If you, like me, are forced to go out to dinner on this corporate created holiday of love expressed through consumerism, remember your wait staff and don’t contribute to their exploitation by being a cheap tipper. Plus poor tipping contributes to the poverty of women.
And a sexist one. Seventy percent of restaurant servers are women, so effectively when you enforce a policy that says “It’s O.K. to pay tipped workers less than ‘regular’ workers,” you’re discriminating against a job largely done by women and reinforcing the age-old notion that women’s work is worth less than men’s.
It’s almost as if servers have to interview with the people paying the majority of their wages — customers — every time a new person sits down; their income is dependent on our judgment and largesse (and, we hope, our sense of fairness). And when you listen to Saru Jayaraman, co-director of ROC-United and director of the Food Labor Research Center at the University of California, Berkeley, and a woman who hears workers’ stories daily, you realize even more what an unjust situation this is: “The level of sexual harassment is four times higher in restaurants than in the average of other sectors, and there are endless stories of women being sent home to dress more sexually — to show more cleavage, for example.”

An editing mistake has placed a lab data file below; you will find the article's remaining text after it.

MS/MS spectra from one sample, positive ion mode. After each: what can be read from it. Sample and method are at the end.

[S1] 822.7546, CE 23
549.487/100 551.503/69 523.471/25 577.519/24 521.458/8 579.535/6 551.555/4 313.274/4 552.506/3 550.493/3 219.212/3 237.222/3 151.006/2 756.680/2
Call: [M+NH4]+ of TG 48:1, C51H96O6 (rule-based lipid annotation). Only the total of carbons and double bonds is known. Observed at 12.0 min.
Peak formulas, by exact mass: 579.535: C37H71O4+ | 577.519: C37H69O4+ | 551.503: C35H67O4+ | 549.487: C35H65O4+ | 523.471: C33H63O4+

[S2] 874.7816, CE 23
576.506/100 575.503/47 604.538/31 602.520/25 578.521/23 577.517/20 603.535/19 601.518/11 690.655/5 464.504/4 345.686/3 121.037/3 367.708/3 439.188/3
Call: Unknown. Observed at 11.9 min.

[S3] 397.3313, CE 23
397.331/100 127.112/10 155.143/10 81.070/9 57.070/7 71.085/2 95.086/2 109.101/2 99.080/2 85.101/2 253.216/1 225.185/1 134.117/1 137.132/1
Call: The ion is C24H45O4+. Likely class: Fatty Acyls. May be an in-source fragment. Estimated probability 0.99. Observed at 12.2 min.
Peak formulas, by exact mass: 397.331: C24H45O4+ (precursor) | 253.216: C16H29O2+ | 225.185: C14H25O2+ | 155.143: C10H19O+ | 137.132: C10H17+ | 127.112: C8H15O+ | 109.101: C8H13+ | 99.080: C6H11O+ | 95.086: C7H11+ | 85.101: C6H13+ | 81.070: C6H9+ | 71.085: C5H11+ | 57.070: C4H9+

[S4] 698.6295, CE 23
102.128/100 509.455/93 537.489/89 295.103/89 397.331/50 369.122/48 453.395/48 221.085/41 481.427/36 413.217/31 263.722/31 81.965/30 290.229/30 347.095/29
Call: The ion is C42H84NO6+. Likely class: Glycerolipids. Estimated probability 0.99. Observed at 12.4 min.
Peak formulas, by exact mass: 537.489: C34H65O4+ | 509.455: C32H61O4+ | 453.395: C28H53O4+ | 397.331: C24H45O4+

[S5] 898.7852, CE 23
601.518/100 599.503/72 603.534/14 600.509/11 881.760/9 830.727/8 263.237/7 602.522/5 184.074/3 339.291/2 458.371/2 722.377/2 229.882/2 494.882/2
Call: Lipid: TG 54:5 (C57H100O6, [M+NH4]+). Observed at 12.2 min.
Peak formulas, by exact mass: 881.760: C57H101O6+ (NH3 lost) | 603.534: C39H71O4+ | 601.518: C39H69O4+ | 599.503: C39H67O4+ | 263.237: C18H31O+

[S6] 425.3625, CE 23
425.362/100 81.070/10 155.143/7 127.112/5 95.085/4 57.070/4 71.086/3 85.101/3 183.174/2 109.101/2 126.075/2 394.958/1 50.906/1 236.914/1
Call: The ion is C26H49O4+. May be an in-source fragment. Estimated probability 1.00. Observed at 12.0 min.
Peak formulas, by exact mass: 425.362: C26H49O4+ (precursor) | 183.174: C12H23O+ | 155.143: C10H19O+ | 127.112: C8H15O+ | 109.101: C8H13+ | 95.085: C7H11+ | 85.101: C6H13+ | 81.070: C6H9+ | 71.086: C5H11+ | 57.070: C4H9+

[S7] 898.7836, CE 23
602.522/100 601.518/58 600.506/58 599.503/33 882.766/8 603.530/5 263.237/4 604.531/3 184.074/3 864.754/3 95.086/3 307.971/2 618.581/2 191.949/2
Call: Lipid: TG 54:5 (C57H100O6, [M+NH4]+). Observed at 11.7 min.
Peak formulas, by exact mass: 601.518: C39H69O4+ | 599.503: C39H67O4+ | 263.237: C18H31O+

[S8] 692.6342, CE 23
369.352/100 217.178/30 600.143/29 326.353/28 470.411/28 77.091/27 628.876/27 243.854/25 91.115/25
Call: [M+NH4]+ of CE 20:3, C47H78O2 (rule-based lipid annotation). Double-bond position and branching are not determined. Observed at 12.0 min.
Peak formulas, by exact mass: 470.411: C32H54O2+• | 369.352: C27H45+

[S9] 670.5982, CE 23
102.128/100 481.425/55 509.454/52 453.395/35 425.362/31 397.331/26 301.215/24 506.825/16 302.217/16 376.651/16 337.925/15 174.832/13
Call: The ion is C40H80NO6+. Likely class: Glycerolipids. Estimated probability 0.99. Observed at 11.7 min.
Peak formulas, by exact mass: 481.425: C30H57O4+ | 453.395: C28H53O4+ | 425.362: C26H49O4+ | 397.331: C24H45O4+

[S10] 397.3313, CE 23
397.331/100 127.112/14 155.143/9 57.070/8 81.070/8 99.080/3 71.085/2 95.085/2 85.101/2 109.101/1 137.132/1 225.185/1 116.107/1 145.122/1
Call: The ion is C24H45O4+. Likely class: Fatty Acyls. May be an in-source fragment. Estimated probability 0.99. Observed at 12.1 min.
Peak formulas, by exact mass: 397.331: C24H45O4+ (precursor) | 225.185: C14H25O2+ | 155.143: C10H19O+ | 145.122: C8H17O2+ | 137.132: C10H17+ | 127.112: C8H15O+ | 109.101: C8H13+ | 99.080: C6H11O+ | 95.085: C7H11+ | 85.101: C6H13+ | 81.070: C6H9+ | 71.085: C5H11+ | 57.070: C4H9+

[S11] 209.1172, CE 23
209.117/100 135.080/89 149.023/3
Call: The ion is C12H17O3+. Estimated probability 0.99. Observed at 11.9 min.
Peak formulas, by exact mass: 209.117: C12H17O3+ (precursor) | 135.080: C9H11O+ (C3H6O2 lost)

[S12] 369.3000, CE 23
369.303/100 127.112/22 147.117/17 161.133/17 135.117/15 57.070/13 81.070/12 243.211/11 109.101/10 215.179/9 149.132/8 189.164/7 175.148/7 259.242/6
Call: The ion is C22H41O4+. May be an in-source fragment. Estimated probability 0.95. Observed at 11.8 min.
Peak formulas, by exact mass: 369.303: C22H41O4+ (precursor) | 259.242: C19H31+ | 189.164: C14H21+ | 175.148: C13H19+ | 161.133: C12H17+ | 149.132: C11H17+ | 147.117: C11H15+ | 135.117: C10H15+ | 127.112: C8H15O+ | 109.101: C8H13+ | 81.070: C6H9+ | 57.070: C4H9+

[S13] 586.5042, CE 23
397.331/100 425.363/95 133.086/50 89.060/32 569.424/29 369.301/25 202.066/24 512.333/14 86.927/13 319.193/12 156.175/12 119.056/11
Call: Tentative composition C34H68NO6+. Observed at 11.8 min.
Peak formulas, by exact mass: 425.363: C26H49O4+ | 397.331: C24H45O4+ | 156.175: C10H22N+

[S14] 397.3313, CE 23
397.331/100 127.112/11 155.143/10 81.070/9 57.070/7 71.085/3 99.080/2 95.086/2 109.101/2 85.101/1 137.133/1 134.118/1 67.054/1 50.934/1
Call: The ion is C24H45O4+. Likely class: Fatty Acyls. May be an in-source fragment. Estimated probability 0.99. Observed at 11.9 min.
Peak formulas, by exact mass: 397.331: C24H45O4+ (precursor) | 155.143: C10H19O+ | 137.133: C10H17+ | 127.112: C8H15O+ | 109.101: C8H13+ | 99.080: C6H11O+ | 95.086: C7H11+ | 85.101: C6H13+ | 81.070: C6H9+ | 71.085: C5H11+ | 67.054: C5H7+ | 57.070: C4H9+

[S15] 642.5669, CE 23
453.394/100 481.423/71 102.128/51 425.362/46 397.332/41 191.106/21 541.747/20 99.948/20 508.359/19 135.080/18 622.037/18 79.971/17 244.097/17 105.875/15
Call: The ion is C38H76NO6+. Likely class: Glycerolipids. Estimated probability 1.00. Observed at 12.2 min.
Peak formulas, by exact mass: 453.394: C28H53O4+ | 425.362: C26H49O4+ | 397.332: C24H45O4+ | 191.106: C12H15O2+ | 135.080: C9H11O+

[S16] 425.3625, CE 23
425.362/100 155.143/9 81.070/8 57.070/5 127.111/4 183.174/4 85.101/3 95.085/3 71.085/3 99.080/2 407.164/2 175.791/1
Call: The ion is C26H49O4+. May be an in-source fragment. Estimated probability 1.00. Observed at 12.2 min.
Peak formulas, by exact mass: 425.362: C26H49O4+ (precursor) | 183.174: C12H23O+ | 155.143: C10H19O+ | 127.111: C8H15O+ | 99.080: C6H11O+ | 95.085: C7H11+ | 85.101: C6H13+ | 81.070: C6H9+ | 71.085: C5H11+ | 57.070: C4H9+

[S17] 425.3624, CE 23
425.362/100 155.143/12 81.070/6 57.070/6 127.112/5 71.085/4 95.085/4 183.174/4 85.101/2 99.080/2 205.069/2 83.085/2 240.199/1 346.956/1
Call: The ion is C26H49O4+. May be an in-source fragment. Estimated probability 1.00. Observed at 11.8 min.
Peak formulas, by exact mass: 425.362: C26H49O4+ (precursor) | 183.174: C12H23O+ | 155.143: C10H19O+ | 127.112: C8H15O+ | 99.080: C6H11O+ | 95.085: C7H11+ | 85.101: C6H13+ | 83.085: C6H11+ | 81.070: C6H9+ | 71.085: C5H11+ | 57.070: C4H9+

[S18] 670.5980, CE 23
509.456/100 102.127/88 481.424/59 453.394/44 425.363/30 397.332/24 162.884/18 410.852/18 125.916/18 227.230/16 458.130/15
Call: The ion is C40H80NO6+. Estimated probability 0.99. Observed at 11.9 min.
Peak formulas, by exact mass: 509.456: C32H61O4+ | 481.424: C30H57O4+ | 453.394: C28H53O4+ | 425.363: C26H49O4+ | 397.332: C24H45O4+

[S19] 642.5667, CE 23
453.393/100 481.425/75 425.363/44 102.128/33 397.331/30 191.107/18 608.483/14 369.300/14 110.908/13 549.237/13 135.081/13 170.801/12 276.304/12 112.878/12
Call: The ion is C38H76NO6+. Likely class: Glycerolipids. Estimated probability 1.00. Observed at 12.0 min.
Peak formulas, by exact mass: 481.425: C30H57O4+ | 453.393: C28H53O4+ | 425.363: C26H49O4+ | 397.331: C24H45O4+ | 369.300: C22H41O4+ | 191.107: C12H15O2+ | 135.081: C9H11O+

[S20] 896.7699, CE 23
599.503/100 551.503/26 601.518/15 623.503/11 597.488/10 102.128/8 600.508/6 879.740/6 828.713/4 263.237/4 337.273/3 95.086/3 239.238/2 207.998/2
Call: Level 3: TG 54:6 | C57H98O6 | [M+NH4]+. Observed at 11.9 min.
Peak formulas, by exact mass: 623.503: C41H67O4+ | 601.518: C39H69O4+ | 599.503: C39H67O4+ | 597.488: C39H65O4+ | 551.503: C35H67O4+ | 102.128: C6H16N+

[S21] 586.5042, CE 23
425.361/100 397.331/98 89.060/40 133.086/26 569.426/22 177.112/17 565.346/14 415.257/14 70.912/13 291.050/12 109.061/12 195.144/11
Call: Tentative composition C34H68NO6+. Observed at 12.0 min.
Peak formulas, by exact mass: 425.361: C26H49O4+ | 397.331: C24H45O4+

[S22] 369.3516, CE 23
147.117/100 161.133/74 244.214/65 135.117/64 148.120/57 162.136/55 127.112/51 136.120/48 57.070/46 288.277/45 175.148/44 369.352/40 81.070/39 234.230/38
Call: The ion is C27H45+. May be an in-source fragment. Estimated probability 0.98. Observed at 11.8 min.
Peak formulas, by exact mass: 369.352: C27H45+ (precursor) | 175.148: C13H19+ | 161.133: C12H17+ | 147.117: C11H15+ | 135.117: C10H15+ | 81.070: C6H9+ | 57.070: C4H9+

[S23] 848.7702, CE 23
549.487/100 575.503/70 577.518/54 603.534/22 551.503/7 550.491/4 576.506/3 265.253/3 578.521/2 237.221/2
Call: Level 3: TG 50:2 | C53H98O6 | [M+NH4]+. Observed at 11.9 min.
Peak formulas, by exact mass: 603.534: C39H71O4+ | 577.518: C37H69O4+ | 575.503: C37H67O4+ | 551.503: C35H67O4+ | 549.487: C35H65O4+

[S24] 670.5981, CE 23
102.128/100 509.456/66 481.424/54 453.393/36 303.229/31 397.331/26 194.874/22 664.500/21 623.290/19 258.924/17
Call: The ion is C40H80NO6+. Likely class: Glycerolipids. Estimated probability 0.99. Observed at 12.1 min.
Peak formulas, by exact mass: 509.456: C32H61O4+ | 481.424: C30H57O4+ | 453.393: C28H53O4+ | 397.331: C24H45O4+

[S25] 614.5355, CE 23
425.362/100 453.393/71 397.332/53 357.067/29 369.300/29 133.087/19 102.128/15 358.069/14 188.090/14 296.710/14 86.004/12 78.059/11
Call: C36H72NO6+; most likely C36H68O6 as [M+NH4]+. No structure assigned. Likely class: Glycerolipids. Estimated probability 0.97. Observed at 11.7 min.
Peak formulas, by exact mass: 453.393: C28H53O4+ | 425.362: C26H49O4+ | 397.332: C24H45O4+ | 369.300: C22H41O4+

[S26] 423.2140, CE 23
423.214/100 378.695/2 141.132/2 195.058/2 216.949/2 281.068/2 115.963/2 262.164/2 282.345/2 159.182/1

On Thursday, ROC-United had its annual “2/13” day of action, calling on us, and Congress, to “love your server” and raise the tipped minimum wage. Valentine’s Day is the second busiest restaurant day of the year, after Mother’s Day. Thank that server — who is not going out to dinner with her loved one, she’s waiting on you — and think about this: For 23 years the federal tipped minimum wage has stood at $2.13. Isn’t it time to change that?
Yes. Yes it is. To the federal minimum wage. Which will hopefully soon surpass $10.